*Take care of yourself.* We're more likely to react to a situation
- rather than to simply act - when we haven't gotten enough
sleep or we haven't been eating right. Start your day with a light
breakfast that includes carbohydrates and protein. Then continue
to eat for energy throughout the day.

*Daily exercise* provides a physical release to help you control
anxiety and aggression throughout the day. A half-hour of
kickboxing can release tension you didn't even know you had.

*A regular routine of prayer and meditation* can calm a chaotic
mind. Sit quietly for at least 15 minutes a day. Practice a
few yoga stretches when things get tense.

*Decide how you'll deal with certain situationS before they arise.*
What makes you want to blow your top? Whether it's toddler temper
tantrums or the preschooler's occasional whine, determine how you
will handle those things beforehand - while you're calm.

*Understand your child.* Read up on child development and put
yourself in their shoes. Ask yourself: "What's it like to be
two and not have the skills to express what you want?" "What's
it like for a newborn who finds herself with a gut-wrenching
bellyful of gas and doesn't understand why it hurts?" Kids
act the way they do for a reason. Often, there's a developmental
milestone associated with a child's behavior. Understanding the
reasons behind our kids' actions can go a long way in helping
us develop a sense of empathy, compassion and, ultimately,
tolerance.

IN THE HEAT OF THE MOMENT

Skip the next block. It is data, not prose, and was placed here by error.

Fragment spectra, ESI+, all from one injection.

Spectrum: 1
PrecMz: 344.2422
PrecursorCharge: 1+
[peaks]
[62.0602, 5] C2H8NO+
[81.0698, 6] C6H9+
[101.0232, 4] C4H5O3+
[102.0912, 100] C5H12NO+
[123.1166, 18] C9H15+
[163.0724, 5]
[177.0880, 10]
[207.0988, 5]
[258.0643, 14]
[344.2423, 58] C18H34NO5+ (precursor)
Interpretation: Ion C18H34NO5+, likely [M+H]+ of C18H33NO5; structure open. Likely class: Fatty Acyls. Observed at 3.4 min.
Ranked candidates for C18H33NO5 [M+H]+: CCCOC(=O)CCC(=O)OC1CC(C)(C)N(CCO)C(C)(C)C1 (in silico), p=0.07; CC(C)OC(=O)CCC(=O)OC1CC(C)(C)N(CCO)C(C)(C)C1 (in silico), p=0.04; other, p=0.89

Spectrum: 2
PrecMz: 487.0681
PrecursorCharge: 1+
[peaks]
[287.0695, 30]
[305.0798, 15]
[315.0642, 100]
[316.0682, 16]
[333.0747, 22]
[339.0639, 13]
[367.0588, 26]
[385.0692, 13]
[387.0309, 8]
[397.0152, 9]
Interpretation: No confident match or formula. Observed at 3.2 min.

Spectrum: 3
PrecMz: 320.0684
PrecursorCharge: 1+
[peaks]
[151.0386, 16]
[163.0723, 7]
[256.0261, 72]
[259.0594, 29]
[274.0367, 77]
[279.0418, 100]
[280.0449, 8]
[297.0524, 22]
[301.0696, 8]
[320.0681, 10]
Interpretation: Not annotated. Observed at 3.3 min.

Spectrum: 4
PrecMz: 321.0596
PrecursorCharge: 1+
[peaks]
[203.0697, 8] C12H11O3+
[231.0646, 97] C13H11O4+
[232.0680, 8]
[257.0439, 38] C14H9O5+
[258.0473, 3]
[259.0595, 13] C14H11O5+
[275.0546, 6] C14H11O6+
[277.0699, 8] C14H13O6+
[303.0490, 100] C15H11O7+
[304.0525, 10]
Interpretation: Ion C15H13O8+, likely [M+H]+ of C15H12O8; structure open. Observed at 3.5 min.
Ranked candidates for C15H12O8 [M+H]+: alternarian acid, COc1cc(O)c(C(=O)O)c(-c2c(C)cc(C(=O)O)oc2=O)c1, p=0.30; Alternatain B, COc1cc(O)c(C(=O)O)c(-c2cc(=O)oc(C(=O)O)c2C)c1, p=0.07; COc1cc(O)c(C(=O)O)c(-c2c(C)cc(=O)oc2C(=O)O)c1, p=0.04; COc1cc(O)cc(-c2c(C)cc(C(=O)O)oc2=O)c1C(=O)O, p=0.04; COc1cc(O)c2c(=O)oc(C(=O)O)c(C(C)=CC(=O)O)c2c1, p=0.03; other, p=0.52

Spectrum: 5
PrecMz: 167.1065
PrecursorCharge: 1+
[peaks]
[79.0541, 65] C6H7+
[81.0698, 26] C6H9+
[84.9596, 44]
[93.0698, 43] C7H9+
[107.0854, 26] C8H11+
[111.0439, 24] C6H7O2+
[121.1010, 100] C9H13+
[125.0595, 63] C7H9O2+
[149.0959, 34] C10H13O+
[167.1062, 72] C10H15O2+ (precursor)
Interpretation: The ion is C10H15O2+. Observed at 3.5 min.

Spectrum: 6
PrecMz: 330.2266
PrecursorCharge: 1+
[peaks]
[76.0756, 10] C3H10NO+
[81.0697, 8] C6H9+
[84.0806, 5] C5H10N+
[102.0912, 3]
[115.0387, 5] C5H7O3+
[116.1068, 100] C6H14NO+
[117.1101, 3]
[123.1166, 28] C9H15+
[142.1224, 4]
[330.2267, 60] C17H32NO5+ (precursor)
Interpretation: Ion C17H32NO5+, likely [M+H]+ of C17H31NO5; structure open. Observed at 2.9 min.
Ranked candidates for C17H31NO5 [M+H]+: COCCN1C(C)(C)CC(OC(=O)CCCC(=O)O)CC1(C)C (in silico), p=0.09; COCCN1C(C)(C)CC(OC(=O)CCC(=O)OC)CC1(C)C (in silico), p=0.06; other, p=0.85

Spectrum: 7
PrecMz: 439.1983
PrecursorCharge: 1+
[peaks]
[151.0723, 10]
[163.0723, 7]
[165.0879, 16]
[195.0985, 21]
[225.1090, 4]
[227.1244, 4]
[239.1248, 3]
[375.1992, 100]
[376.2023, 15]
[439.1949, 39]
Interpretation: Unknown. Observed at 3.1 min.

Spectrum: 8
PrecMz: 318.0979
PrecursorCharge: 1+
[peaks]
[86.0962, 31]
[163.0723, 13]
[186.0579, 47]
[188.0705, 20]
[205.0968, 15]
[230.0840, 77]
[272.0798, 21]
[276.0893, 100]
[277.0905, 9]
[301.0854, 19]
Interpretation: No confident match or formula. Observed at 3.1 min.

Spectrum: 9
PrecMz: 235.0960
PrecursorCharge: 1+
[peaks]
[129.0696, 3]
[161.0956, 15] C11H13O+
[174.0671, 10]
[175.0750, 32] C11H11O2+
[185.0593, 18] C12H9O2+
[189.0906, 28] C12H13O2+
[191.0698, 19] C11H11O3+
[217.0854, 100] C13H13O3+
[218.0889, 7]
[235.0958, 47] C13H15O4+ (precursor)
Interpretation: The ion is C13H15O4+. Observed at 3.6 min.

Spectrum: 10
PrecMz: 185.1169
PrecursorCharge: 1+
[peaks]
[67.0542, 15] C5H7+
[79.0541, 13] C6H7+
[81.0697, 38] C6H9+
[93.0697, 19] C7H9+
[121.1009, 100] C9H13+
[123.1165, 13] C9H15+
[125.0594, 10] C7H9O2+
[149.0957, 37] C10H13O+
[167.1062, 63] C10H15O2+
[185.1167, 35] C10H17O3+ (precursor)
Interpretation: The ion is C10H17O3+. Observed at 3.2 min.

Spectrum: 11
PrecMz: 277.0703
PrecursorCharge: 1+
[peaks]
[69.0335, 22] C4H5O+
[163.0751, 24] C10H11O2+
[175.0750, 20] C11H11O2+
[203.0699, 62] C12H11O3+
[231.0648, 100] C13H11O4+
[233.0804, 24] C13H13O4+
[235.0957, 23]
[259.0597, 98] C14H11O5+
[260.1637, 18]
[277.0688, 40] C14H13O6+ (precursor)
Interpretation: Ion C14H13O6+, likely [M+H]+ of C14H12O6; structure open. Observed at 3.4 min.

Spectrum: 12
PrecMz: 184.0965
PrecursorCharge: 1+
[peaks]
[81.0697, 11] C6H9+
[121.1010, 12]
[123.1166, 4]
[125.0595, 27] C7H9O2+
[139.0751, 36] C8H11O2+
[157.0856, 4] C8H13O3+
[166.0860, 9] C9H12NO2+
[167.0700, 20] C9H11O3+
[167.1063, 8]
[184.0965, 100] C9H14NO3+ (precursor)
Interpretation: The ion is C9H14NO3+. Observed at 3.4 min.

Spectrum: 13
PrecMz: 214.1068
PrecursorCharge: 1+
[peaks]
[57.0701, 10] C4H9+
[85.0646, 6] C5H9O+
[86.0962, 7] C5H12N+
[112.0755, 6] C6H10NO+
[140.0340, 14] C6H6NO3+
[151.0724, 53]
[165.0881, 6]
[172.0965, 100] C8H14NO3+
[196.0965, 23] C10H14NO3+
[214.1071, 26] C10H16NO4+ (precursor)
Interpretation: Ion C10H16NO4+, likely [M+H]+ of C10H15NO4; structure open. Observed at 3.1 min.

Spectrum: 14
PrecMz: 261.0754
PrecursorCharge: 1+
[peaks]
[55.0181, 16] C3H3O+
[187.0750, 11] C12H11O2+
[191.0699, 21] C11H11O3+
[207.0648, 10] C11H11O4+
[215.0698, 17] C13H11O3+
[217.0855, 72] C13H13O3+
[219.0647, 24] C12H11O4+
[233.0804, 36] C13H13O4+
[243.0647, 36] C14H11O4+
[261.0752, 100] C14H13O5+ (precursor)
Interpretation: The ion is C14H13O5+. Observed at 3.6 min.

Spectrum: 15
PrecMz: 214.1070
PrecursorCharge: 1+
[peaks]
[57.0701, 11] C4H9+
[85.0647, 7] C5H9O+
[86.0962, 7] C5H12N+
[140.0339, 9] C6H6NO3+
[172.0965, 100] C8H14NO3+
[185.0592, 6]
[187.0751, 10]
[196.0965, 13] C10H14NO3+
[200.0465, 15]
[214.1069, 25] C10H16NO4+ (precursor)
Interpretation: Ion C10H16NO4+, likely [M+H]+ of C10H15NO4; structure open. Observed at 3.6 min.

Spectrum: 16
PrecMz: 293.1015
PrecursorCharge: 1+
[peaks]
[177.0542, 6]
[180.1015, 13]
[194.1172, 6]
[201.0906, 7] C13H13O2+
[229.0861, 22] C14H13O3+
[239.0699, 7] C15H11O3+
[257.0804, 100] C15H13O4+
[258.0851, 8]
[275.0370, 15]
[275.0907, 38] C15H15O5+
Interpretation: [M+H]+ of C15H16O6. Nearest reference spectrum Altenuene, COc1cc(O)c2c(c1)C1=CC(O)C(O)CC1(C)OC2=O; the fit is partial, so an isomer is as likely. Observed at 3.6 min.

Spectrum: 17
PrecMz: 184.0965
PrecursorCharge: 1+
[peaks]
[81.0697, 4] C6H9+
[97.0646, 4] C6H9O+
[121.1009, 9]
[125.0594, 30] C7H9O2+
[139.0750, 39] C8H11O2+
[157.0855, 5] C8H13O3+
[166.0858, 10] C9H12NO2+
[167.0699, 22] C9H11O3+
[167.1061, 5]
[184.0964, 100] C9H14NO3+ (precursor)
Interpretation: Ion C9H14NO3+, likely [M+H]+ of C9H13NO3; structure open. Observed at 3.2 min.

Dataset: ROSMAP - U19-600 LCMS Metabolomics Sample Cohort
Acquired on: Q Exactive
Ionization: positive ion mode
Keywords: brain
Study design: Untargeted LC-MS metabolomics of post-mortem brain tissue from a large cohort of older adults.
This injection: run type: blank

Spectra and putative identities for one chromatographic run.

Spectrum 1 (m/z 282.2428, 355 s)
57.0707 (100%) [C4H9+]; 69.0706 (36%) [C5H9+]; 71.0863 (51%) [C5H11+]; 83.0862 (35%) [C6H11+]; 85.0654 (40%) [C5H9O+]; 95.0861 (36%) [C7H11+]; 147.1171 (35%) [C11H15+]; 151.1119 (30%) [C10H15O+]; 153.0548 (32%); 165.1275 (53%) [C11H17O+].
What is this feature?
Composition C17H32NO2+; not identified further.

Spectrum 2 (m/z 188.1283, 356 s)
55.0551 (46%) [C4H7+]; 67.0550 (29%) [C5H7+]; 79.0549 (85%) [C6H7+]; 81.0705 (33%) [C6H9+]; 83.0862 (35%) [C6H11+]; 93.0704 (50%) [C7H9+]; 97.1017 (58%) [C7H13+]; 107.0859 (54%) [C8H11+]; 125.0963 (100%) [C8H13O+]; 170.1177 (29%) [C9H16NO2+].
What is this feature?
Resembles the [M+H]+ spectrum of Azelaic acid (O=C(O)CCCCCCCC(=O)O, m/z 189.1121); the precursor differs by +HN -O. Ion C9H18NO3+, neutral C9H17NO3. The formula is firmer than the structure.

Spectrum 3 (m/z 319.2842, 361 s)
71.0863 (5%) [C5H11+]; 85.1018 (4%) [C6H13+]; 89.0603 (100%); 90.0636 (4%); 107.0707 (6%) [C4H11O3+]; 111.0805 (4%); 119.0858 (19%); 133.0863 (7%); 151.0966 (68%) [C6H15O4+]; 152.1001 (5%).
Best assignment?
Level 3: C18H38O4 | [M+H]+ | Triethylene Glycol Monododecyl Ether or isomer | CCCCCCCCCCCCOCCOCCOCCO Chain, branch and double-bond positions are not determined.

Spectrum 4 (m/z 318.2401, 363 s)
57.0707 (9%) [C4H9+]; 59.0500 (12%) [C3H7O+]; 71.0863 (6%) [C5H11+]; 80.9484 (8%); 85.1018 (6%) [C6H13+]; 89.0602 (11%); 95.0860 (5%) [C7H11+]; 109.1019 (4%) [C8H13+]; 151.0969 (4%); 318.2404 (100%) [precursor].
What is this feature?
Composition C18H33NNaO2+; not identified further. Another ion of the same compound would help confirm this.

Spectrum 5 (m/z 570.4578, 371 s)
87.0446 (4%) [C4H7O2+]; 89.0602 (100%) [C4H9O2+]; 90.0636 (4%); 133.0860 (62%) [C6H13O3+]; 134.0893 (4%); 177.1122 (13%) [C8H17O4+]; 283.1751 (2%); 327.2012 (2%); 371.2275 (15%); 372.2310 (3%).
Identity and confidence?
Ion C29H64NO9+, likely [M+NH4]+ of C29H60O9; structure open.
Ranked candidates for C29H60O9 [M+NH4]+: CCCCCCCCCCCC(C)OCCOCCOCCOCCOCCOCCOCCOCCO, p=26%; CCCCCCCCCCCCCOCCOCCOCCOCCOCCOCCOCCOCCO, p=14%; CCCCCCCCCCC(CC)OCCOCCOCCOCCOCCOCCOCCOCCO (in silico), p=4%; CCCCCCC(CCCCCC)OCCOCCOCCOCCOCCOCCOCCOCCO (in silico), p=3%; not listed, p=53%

*Take a few deep breaths.* Diaphragmatic breathing helps reduce
stress. This will also give you a time-out, long enough to make
a rational assessment of the situation and to help you regain a
sense of control.

*Visualize* yourself as the cool, calm, person you strive to be.
Whom do you know who embodies these traits? Imagine this person's
reaction to the situation.

*Stop. Think. Then speak.* Remind yourself of the importance of
keeping yourself under control. If you feel anger building inside,
don't pick up a baby. Ask for help or wait until you are calm.

*Consciously lower your voice.* Yelling will only make a child
angry and defensive, and it can scare a young child. A soft
tone says you're in control.

*Don't catastrophize.* Resist the temptation to blow something
out of proportion. Avoid using the words "always" and "never"
when you talk to yourself and others.

*Distract yourself.* Is there any way you can laugh about the
situation? Ask yourself: what is the real significance of the
situation that triggered my rage? It's more important to
model a healthy approach to stress than it is to win certain
battles. Choose those battles carefully.

Afterwards, reinforce your love for the child and retreat to
assess the way you handled the situation. What did you do
right? What will you do differently next time?

About the author: Susie Cortright is the founder of momscape.com - http://www.momscape.com - a website devoted to helping busy parents find balance. Read her reviews about behavior modification programs, including programs designed to help you eat for health and enjoy exercising here:http://www.momscape.com/thinkrightnow/reviews.htm